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PostSubject: **Cataracts   **Cataracts EmptyTue Feb 27, 2018 7:12 pm

What is a cataract? A cataract is a disorder that affects the lens of the eye in which the lens becomes progressively cloudier. Cataracts cause blurred vision and eventually, when the entire lens becomes cloudy, they can cause blindness. Cataracts are not usually directly painful but the loss of vision and eventual blindness can cause confusion and possibly anxiety in dogs and may make them more prone to injury.

But when it comes to miniature schnauzers, these cataracts can  be seen as early as 8 weeks in life, with more obvious changes occurring by 4 months of age, and they can affect both eyes. Owners may not recognise the problem or seek veterinary advice early on until the symptoms progress. Cataracts can be associated with other conditions, such as persistent inflammation of the eye or increased fluid pressure within the eyeball, both of which are painful and can cause permanent damage and irreversible vision loss. Large cataracts or those with complications can be removed via surgery to improve the quality of life for the dog.

In miniature schnauzers, cataracts can be due to genetics.  A recessive mutation causing cataracts means that two copies of the gene are needed for dogs to be affected, and that dogs which only have one copy are not affected but they may pass the gene to their offspring.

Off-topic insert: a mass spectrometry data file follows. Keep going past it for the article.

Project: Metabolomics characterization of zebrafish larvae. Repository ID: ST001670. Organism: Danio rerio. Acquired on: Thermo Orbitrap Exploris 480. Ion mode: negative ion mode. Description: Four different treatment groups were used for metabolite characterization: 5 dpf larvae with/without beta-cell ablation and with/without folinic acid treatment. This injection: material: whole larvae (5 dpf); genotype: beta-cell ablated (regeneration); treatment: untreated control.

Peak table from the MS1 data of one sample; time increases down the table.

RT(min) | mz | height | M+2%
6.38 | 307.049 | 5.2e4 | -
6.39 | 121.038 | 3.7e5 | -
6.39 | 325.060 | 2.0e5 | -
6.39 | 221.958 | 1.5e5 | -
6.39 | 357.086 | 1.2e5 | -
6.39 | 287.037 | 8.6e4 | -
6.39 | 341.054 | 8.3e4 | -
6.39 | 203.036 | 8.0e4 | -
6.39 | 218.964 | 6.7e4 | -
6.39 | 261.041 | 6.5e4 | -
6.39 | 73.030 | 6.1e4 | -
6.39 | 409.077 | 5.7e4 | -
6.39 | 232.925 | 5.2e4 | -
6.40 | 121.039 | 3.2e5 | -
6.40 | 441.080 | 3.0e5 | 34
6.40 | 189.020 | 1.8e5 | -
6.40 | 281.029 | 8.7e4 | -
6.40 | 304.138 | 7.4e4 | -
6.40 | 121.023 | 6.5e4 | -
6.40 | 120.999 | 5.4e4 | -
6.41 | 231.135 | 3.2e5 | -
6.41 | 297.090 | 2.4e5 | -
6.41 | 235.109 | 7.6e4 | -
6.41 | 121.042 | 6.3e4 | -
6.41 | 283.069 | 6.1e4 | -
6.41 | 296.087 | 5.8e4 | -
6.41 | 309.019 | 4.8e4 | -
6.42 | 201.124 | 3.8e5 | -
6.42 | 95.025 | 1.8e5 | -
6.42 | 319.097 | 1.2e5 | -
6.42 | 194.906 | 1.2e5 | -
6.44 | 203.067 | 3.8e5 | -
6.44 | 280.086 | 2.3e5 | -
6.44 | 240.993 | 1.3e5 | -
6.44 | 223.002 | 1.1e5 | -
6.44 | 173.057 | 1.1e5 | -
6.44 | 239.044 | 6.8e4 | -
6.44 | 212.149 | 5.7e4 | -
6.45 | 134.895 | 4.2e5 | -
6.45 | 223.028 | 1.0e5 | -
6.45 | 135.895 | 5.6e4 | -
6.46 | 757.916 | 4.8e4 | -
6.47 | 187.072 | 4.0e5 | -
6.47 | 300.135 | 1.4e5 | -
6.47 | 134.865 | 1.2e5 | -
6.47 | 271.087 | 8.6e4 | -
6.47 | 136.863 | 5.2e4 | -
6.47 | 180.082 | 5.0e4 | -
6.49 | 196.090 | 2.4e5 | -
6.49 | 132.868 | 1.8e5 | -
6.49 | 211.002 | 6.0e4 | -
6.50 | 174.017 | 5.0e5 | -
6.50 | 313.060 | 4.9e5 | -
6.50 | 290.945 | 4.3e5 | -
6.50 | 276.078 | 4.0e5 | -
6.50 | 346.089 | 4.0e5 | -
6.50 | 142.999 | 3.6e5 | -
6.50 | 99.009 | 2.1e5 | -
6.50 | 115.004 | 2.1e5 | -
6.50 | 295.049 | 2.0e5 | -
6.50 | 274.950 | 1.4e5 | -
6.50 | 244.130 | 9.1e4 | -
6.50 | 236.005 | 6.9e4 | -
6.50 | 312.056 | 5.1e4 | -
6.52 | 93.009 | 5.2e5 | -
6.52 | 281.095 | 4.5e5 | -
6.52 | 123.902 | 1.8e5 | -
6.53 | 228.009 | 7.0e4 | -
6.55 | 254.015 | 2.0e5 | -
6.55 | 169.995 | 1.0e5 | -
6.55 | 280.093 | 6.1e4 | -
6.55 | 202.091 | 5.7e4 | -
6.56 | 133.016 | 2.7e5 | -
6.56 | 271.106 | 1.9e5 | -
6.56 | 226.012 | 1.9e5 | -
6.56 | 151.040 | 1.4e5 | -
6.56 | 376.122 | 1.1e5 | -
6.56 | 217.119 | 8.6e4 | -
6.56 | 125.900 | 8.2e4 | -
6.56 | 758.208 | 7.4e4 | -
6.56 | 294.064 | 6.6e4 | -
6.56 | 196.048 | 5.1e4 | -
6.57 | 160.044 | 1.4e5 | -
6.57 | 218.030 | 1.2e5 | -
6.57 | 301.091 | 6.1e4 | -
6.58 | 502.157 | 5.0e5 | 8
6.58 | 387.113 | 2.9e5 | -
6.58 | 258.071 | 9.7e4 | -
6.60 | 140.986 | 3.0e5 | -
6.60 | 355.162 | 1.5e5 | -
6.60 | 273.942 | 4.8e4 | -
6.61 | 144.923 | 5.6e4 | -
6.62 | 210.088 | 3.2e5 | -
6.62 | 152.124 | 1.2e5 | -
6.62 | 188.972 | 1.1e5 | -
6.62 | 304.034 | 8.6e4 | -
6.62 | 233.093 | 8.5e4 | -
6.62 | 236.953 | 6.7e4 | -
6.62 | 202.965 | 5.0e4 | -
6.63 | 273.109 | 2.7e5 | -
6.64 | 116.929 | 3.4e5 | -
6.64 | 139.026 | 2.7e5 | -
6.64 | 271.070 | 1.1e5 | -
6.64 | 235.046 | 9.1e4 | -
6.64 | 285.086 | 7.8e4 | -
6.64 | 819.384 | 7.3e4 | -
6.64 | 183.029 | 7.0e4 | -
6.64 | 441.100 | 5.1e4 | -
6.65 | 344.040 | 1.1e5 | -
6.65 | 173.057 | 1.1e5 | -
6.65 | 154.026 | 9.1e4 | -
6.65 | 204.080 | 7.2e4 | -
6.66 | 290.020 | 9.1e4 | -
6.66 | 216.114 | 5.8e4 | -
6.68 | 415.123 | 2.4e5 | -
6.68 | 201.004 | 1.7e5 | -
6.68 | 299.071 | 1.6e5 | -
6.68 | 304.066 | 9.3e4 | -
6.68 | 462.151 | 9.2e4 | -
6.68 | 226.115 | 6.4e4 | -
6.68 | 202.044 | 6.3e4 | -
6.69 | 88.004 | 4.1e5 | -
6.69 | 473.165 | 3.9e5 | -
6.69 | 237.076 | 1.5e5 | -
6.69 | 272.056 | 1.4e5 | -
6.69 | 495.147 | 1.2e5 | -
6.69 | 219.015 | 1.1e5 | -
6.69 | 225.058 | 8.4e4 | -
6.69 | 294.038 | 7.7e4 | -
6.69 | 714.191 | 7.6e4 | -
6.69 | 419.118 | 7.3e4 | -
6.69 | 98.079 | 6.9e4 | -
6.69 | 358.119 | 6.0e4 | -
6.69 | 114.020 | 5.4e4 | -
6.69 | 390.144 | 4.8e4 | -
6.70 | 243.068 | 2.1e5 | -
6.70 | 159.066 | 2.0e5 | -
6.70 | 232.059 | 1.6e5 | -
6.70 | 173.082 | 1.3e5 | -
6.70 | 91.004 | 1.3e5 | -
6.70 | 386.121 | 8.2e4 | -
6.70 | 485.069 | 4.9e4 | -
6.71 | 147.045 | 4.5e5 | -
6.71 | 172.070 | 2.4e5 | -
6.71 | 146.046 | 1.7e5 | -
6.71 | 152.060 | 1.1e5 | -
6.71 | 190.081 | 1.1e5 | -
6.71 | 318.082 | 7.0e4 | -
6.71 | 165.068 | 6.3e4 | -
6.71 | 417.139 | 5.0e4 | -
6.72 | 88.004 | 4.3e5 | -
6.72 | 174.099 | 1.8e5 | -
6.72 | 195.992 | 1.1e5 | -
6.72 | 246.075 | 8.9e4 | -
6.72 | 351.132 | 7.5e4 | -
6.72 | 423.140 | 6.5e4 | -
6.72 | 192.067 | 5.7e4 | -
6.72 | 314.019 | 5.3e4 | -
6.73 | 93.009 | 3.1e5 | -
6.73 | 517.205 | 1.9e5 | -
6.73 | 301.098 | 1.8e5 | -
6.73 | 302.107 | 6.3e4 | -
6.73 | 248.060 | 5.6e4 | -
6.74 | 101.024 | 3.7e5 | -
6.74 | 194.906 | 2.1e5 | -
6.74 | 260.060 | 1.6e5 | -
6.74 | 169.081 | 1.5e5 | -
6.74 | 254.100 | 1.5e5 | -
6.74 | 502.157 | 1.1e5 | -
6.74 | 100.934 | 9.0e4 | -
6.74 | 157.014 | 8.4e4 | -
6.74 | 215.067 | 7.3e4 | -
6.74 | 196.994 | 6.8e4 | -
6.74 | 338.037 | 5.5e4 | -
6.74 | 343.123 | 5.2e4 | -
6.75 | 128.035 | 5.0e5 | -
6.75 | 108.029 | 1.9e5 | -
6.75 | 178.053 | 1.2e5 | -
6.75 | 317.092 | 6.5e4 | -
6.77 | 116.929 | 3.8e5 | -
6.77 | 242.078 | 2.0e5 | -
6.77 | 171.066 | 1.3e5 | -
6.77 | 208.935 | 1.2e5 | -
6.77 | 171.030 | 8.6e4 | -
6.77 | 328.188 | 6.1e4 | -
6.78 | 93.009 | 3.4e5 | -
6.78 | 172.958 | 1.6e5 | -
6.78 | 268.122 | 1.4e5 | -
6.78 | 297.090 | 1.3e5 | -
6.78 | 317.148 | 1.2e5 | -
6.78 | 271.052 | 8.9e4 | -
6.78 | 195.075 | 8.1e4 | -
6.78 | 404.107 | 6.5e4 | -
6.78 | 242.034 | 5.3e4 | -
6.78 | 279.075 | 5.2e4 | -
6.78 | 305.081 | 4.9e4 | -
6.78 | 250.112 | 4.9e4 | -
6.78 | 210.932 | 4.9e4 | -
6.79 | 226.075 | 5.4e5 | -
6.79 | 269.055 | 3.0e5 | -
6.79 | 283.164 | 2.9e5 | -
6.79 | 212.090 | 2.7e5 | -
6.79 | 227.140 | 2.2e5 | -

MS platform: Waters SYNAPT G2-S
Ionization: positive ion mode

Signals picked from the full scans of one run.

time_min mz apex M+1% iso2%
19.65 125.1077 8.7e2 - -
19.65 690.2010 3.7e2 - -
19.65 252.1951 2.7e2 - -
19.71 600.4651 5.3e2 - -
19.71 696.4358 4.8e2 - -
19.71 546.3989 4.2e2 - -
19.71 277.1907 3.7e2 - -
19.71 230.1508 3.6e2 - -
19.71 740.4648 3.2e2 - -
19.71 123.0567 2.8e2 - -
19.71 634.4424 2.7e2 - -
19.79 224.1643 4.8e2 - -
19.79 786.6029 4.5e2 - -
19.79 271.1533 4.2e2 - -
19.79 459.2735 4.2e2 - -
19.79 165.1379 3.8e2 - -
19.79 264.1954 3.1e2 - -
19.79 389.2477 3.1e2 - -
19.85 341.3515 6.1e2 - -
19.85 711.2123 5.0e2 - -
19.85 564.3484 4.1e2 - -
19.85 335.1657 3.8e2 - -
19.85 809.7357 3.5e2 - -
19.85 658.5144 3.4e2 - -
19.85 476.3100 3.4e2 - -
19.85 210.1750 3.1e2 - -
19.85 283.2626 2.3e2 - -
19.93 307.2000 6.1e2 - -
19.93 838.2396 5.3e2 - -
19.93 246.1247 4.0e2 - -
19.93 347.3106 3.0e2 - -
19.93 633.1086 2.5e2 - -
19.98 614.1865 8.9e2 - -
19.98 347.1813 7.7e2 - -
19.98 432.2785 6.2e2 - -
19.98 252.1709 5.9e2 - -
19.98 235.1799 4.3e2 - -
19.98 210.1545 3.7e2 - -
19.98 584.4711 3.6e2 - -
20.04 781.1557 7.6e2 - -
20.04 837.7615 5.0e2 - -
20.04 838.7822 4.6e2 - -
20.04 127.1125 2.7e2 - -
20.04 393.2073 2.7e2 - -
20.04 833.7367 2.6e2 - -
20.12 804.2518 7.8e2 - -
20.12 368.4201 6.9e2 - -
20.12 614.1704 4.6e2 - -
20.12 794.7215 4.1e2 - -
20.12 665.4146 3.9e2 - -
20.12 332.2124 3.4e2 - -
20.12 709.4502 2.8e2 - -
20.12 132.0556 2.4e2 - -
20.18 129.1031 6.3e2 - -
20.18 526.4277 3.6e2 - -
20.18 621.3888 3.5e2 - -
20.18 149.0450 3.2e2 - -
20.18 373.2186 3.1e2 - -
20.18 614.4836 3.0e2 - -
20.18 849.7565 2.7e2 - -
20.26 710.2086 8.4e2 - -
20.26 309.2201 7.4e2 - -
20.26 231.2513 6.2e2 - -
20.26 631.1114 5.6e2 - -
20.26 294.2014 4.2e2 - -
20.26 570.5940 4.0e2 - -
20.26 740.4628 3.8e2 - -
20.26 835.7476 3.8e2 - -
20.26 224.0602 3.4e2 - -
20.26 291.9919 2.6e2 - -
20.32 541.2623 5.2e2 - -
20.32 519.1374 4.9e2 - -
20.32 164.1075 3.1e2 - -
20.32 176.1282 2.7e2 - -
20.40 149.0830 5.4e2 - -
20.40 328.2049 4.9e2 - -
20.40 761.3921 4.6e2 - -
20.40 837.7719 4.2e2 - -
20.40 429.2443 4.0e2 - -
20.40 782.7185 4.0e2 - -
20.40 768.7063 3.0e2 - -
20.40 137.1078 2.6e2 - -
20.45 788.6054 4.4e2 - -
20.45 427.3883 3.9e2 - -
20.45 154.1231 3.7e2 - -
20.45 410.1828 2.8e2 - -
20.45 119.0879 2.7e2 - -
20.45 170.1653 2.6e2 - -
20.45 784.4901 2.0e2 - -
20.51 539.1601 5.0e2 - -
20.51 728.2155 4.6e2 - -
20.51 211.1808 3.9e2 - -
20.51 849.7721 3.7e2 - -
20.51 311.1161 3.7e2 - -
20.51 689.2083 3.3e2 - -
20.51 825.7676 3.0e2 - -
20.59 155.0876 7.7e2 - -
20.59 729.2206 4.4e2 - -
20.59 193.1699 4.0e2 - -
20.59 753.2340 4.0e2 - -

Cataracts are the leading cause of blindness in dogs. There are several stages of cataracts – incipient (in which there is mild blurring to the lens), immature (in which vision is obstructed), mature (the entire lens is cloudy/opaque) and hypermature (in which the lens is shrunken in size). Early diagnosis and treatment of this condition is recommended.

As they become formed, cataracts are easily identifiable by a cloudy or blueish-grey mass in the dog’s eye, and an examination of the eye by a veterinary surgeon will confirm the presence of a cataract. In older dogs, cataracts must be distinguished from nuclear sclerosis, which is the natural change of the lens density in ageing animals and which does not substantially affect vision.

An autosomal recessive mutation is responsible for early-onset cataract development in this breed. However, the specific gene involved has not yet been identified.

As of this moment, DNA testing isn't  currently available for hereditary cataracts in Miniature schnauzers, and further research is need to identify the genetic nature of the condition. It is recommended to regularly get dogs’ eyes checked by a veterinarian from 6 months.

For early-onset cataracts, where a simple mutation of a single gene is responsible, a screening program could be developed to help eliminate the problem. In the interim, it is not advisable to breed from affected dogs or from dogs of predisposed breeds with affected relatives, including grandparents, siblings, previous offspring and siblings of parents.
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